The 2017 dutch physical activity guidelines

Rianne M. Weggemans
Frank J.G. Backx
Lars Borghouts
Mai J.M. Chinapaw
Maria T. Hopman
Annemarie Koster
Stef Kremers
Luc Van Loon
Anne M. May
Arend Mosterd
Hidde van der Ploeg
Tim Takken
Marjolein Visser
Wanda Wendel-Vos
Eco J.C. de Geus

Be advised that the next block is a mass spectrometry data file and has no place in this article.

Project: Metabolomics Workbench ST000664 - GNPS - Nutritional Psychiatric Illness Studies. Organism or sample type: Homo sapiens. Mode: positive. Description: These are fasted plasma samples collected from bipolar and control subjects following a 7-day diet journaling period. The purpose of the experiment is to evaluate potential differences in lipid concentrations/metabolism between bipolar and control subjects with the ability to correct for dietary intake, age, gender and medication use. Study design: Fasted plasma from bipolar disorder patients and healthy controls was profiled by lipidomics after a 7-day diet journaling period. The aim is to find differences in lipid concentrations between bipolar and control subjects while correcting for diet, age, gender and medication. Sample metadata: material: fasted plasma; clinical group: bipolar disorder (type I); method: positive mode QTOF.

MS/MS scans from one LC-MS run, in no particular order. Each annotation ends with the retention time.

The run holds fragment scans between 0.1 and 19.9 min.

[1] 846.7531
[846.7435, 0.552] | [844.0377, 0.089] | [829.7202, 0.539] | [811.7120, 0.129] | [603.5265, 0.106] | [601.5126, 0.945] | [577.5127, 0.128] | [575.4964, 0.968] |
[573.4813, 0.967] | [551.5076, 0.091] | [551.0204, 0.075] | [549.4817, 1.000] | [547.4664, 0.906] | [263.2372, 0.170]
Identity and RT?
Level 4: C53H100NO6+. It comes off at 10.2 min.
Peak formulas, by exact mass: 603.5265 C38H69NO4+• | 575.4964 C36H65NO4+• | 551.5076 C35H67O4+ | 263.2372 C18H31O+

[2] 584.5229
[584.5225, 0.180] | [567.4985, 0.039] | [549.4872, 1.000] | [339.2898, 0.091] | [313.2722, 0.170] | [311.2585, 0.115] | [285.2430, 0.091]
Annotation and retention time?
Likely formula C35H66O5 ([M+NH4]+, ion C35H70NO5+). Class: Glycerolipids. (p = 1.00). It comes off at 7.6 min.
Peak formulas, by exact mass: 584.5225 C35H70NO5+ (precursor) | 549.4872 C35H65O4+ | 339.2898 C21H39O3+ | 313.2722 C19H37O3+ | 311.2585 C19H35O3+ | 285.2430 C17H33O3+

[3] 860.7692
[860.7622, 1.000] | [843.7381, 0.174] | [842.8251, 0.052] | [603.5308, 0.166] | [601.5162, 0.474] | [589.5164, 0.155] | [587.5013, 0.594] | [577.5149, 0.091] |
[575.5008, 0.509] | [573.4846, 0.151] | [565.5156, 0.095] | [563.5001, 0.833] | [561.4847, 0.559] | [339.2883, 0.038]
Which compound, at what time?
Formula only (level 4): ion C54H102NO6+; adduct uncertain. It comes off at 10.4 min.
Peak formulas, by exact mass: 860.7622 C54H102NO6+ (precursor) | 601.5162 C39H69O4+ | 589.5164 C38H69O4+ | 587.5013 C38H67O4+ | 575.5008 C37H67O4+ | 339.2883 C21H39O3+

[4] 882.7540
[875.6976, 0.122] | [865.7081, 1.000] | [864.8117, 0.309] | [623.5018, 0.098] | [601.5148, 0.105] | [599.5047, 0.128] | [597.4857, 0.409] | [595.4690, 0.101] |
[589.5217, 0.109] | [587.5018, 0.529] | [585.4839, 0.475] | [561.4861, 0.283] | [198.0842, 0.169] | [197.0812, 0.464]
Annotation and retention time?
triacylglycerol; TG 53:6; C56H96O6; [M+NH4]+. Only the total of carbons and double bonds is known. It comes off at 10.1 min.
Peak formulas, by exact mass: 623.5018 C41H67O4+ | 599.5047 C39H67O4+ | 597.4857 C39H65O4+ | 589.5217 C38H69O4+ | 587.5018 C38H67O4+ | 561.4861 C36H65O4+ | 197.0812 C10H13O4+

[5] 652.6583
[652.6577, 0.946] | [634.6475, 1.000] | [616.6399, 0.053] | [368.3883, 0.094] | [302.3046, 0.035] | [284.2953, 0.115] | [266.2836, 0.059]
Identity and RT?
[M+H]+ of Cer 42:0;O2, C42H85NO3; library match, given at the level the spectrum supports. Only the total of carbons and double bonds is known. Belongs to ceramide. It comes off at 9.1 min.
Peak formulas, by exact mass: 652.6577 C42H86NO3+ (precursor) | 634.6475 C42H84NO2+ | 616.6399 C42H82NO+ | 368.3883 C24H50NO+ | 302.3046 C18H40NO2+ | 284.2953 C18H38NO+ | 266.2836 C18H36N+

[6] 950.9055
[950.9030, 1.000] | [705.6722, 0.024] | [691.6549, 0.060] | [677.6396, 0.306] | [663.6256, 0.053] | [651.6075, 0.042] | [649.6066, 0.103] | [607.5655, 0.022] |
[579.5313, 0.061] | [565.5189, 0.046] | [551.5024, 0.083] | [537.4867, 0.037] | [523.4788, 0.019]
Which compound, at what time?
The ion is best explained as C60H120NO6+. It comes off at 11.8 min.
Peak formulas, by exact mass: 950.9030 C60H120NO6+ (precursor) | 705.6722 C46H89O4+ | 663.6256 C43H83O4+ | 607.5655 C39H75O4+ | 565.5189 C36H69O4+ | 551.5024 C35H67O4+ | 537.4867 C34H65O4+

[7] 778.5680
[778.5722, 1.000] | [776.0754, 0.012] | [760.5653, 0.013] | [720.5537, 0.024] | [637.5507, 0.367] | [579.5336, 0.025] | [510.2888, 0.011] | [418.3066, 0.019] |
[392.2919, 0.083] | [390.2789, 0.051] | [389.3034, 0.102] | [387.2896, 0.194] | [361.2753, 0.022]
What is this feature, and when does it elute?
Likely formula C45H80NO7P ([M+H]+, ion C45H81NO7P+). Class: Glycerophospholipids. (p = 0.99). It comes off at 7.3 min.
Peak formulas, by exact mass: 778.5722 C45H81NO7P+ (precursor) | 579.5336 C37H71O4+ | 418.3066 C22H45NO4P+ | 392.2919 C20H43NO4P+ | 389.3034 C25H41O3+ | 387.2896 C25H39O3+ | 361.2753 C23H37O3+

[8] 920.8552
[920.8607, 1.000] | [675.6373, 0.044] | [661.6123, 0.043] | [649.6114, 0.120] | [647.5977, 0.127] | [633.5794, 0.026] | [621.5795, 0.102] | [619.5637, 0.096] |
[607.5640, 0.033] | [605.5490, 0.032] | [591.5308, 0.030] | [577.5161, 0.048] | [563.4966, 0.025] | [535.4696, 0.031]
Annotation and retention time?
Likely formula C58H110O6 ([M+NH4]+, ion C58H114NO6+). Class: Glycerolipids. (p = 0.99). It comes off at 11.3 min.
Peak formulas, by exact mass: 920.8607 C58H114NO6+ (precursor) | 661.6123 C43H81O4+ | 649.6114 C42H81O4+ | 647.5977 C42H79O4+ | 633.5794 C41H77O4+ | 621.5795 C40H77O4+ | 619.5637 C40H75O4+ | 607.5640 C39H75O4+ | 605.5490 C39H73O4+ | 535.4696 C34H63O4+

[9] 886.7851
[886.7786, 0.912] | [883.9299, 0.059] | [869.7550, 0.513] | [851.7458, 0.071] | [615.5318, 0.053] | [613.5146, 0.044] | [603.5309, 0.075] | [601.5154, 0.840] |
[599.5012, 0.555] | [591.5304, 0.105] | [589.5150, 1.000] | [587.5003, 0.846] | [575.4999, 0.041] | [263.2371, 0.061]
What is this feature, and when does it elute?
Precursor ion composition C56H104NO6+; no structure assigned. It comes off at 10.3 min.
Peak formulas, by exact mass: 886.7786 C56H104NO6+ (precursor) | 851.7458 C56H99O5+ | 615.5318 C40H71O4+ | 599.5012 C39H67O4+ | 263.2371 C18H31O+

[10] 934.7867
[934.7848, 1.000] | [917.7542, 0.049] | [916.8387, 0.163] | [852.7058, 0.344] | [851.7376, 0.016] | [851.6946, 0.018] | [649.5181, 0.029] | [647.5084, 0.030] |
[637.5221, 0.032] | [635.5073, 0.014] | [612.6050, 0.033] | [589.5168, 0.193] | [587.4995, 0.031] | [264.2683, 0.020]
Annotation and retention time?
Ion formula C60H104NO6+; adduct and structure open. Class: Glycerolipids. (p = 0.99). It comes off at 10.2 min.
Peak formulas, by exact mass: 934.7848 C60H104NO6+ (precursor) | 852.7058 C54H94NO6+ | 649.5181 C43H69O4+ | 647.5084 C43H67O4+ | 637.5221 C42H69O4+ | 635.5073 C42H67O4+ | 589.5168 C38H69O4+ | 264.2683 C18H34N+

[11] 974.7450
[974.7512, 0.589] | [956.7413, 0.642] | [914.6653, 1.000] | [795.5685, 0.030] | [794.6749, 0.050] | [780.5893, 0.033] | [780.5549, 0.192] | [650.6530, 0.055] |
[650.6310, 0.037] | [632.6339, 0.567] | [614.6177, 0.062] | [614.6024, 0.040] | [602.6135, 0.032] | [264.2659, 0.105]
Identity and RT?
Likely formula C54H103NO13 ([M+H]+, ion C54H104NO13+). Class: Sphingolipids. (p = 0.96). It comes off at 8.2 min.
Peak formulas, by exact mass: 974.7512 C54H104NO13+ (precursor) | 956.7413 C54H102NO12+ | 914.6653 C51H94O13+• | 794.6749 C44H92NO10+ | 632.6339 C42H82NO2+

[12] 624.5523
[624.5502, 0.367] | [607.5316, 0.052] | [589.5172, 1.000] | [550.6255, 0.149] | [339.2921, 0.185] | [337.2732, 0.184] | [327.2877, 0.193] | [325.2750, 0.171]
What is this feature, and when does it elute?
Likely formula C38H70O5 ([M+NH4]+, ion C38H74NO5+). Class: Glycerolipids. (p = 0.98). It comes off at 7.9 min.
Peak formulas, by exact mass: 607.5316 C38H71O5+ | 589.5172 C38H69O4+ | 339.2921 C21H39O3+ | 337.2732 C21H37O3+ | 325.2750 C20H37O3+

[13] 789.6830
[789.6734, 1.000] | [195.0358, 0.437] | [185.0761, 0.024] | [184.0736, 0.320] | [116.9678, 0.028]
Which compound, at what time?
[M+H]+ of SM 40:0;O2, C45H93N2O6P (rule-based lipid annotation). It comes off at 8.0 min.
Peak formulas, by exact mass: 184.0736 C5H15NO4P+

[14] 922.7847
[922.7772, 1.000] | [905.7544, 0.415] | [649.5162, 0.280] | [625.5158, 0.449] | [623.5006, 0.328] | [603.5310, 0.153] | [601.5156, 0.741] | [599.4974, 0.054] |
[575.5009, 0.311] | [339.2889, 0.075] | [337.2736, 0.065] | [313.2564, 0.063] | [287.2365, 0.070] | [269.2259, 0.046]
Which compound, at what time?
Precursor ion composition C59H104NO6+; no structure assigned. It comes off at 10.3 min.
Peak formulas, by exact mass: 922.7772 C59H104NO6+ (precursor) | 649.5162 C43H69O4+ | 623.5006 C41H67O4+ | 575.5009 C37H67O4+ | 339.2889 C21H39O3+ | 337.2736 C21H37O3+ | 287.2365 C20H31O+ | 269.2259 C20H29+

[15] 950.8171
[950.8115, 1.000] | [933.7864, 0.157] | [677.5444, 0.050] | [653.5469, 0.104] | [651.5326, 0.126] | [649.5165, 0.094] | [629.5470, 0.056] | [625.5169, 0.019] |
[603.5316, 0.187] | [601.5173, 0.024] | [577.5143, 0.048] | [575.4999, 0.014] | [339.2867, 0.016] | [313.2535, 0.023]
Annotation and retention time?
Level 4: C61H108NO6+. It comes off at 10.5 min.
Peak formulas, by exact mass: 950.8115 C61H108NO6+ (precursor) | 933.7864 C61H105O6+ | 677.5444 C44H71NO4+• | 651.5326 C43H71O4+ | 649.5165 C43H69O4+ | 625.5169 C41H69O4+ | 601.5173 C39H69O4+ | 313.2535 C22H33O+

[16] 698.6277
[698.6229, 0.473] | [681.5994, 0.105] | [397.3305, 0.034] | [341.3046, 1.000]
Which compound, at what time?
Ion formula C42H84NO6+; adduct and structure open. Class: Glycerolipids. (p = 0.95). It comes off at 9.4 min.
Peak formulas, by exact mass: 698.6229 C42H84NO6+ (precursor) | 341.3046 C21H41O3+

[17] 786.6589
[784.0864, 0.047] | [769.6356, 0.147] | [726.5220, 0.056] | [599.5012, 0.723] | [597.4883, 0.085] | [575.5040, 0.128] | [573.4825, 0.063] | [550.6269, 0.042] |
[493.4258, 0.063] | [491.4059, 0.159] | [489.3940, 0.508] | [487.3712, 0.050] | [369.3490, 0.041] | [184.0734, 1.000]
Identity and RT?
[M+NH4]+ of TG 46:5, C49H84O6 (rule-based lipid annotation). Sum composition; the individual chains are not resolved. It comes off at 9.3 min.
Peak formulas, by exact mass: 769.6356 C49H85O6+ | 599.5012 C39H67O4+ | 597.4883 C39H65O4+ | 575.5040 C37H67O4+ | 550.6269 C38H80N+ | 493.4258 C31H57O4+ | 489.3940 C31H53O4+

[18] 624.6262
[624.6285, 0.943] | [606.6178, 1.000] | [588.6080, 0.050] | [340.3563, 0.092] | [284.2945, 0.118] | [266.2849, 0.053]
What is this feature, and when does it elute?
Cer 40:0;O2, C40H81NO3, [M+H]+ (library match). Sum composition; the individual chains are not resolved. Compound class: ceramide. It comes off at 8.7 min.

Background The objective of this study was to derive evidence-based physical activity guidelines for the general Dutch population. Methods Two systematic reviews were conducted of English language meta-analyses in PubMed summarizing separately randomized controlled trials and prospective cohort studies on the relation between physical activity and sedentary behaviour on the one hand and the risk of all-cause mortality and incidence of 15 major chronic diseases and conditions on the other hand. Other outcome measures were risk factors for cardiovascular disease and type 2 diabetes, physical functioning, and fitness. On the basis of these reviews, an expert committee derived physical activity guidelines. In deriving the guidelines, the committee first selected only experimental and observational prospective findings with a strong level of evidence and then integrated both lines of evidence. Results The evidence found for beneficial effects on a large number of the outcome measures was sufficiently strong to draw up guidelines to increase physical activity and reduce sedentary behaviour, respectively. At the same time, the current evidence did not provide a sufficient basis for quantifying how much physical activity is minimally needed to achieve beneficial health effects, or at what amount sedentary behaviour becomes detrimental. A general tenet was that at every level of current activity, further increases in physical activity provide additional health benefits, with relatively larger effects among those who are currently not active or active only at light intensity. Three specific guidelines on (1) moderate- and vigorous-intensity physical activity, (2) bone- and muscle-strengthening activities, and (3) sedentary behaviour were formulated separately for adults and children. Conclusions There is an unabated need for evidence-based physical activity guidelines that can guide public health policies. Research in which physical activity is measured both objectively (quantity) and subjectively (type and quality) is needed to provide better estimates of the type and actual amount of physical activity required for health.